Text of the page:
One drunken night in October of 2003, having just broken up with his girlfriend, Harvard student Mark Zuckerberg hacked into the university's computers to create a site that formed a database of all the women on campus, then lined up two pictures next to each other and asked the user to choose which was "hotter." He called the site Facemash, and it instantly went viral, crashing the entire Harvard system and generating campus-wide controversy over the site's purported misogyny, and charges that Mark, in creating Facemash, intentionally breached security, violated copyrights and violated individual privacy.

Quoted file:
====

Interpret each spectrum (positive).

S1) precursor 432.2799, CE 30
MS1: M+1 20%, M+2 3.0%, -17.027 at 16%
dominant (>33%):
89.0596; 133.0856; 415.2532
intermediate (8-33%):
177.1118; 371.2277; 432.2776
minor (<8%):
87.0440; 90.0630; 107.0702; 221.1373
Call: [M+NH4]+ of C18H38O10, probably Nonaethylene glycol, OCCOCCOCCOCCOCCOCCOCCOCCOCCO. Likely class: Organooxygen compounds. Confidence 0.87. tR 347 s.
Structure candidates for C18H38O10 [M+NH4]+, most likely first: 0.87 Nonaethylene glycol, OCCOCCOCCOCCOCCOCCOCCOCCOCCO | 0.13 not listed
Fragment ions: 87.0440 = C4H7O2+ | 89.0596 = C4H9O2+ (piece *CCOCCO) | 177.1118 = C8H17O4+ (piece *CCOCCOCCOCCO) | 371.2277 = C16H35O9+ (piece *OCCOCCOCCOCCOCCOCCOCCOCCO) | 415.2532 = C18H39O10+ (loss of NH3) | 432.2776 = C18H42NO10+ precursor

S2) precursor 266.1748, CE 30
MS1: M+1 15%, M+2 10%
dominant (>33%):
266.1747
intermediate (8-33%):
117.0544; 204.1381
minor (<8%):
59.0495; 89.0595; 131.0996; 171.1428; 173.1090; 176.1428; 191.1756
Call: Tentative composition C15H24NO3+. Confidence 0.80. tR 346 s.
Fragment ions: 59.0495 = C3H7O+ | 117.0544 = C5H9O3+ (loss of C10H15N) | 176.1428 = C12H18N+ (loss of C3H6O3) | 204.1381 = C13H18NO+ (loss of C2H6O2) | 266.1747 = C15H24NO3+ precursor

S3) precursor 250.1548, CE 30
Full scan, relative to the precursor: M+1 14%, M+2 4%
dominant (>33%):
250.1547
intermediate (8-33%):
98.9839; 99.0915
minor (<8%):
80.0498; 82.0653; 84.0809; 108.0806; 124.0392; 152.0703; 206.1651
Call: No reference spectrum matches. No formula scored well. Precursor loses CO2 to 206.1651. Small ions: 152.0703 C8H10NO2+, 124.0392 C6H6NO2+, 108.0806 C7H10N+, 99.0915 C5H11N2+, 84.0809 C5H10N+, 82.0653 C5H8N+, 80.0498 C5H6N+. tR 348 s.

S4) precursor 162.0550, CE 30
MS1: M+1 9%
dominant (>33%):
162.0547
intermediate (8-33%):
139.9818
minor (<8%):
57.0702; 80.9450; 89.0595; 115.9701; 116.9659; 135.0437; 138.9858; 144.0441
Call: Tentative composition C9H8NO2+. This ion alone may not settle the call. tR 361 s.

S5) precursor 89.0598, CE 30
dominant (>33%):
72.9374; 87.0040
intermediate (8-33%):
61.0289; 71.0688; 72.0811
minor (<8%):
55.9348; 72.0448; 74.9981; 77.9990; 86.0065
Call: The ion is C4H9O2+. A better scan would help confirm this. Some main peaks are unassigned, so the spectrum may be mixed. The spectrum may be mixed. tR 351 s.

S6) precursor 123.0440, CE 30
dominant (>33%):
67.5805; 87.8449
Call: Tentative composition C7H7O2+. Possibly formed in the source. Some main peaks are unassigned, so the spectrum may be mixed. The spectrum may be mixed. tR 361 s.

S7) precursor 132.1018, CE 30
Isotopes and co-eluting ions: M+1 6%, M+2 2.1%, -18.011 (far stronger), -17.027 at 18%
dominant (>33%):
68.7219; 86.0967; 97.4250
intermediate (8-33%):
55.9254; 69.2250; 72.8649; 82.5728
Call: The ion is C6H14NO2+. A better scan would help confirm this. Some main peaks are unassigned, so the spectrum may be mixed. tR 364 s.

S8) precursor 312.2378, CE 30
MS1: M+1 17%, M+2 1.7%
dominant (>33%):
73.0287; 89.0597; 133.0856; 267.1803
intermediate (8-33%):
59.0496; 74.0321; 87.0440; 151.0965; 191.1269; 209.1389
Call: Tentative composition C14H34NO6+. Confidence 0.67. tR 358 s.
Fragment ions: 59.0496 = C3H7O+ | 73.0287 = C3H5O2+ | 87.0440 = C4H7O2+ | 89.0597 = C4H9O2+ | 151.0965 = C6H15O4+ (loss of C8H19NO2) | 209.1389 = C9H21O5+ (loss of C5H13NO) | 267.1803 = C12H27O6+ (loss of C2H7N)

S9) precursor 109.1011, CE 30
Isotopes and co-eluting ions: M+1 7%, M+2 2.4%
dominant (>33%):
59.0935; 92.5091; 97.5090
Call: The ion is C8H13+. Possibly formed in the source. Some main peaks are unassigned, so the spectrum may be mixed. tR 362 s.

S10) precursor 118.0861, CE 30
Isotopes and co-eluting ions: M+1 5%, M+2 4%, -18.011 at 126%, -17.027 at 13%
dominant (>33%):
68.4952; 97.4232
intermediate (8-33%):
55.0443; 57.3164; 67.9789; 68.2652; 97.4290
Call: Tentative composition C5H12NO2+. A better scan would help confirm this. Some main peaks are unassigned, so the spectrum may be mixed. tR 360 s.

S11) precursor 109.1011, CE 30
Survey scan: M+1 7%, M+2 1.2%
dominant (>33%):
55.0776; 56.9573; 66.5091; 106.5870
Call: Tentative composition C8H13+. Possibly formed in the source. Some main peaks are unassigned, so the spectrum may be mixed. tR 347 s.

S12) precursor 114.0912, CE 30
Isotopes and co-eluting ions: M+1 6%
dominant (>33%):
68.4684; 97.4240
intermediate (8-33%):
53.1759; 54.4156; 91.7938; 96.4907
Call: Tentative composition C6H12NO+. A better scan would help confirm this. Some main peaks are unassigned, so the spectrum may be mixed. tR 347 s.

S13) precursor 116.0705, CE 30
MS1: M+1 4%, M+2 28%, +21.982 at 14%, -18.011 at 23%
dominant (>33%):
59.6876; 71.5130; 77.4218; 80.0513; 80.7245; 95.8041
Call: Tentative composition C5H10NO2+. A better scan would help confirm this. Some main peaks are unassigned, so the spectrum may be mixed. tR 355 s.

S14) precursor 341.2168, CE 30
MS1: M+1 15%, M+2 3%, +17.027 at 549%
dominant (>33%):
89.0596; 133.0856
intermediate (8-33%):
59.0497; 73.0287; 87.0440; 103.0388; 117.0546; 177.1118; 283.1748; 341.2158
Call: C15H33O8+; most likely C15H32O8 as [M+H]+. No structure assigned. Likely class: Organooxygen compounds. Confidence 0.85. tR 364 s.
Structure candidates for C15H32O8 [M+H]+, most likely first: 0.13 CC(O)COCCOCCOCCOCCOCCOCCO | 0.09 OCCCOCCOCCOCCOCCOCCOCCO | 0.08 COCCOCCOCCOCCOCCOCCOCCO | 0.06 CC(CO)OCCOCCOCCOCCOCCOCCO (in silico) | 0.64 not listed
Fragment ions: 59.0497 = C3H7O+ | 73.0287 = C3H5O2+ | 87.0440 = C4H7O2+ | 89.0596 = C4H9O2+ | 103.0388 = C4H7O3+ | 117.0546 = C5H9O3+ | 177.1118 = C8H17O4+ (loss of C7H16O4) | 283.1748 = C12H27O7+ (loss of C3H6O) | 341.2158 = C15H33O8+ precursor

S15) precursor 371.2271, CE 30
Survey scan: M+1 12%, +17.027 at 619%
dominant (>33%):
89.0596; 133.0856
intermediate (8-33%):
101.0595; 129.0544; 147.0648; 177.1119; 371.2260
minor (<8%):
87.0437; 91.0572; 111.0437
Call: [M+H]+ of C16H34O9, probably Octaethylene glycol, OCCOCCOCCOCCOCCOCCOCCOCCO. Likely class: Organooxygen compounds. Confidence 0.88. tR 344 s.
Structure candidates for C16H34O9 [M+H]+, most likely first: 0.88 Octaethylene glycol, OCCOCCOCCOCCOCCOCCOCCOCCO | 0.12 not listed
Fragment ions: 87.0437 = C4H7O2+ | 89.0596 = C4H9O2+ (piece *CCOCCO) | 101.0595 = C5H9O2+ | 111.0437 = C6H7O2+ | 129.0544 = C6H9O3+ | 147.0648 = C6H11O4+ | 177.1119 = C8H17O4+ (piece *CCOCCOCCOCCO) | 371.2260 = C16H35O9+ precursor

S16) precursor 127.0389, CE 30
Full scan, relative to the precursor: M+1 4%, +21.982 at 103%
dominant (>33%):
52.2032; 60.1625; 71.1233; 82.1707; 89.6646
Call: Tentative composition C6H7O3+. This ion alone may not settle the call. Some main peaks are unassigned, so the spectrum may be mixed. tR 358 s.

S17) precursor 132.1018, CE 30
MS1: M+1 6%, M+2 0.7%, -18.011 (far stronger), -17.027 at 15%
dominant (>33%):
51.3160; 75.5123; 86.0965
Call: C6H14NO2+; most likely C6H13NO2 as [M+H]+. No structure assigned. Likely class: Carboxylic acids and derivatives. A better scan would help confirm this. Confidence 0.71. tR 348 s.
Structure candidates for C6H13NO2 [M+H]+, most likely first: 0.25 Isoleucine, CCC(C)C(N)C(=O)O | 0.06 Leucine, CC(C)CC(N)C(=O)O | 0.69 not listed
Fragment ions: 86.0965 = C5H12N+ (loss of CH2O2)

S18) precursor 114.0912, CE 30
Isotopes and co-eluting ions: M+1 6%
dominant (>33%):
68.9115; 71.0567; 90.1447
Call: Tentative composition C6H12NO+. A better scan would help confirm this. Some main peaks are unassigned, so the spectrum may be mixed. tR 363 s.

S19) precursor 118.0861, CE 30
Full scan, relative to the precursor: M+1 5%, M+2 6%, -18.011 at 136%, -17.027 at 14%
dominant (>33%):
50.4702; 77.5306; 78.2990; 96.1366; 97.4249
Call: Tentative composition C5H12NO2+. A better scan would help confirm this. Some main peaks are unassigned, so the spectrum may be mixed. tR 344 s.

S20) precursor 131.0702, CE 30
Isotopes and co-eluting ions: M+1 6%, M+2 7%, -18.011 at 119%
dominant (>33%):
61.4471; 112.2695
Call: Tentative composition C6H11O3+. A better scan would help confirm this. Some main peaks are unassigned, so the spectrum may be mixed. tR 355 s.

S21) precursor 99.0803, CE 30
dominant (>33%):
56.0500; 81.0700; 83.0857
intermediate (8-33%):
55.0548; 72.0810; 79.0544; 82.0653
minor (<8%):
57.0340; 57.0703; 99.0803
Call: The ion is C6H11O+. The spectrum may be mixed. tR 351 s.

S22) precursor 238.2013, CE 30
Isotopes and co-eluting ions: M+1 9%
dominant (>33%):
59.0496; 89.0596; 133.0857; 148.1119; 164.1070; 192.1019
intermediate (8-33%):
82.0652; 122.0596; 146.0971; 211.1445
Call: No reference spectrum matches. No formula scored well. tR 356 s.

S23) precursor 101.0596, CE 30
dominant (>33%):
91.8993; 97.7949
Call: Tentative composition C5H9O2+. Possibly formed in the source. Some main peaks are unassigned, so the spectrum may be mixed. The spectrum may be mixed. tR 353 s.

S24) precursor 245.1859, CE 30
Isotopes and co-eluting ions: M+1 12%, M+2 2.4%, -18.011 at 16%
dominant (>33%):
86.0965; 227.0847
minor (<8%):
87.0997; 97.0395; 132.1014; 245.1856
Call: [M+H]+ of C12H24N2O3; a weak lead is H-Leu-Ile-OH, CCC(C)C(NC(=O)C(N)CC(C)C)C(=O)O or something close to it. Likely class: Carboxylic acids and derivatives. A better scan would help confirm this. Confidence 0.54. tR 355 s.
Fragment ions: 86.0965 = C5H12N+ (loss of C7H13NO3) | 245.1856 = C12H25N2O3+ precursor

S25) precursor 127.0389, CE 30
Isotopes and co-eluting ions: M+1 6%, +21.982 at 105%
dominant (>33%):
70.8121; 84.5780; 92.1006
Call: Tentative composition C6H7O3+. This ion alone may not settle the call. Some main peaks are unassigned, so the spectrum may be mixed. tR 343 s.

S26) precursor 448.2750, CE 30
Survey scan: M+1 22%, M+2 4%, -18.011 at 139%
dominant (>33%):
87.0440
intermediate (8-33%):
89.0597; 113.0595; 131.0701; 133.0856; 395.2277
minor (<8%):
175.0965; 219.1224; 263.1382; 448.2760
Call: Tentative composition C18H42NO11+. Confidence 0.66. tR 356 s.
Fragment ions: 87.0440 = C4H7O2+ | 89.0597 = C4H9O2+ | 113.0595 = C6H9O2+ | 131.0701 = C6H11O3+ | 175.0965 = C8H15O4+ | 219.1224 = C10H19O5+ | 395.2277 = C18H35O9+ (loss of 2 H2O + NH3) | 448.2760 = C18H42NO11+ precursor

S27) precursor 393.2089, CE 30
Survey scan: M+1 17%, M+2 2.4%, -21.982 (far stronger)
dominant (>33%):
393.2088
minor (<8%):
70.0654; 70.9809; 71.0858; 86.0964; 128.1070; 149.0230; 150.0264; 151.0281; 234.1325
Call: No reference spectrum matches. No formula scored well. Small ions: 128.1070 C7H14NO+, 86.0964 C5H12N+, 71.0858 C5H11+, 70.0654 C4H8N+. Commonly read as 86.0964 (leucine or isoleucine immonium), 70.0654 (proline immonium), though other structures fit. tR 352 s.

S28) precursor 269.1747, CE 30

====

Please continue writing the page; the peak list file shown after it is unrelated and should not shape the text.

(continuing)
Yet in that moment, the underlying framework for Facebook was born. Shortly after, Mark launched thefacebook.com, which spread like wildfire from one screen to the next across Harvard, through the Ivy League to Silicon Valley, and then literally to the entire world.
But in the chaos of creation came passionate conflictabout how it all went down, and who deserved recognition for developed into one of the century's signal ideasconflict that divided friends and spurred legal action. The story of Mark, Eduardo Saverin, once Zuckerberg's close friend, who provided the seed money for the fledgling company; Napster founder Sean Parker who brought Facebook to Silicon Valley's venture capitalists; and the Winklevoss twins, the Harvard classmates who asserted that Zuckerberg stole their idea and then sued him for ownership of it, was made into a 2010 feature called The Social Network, which opened in the Number One spot in its first weekend at the box office.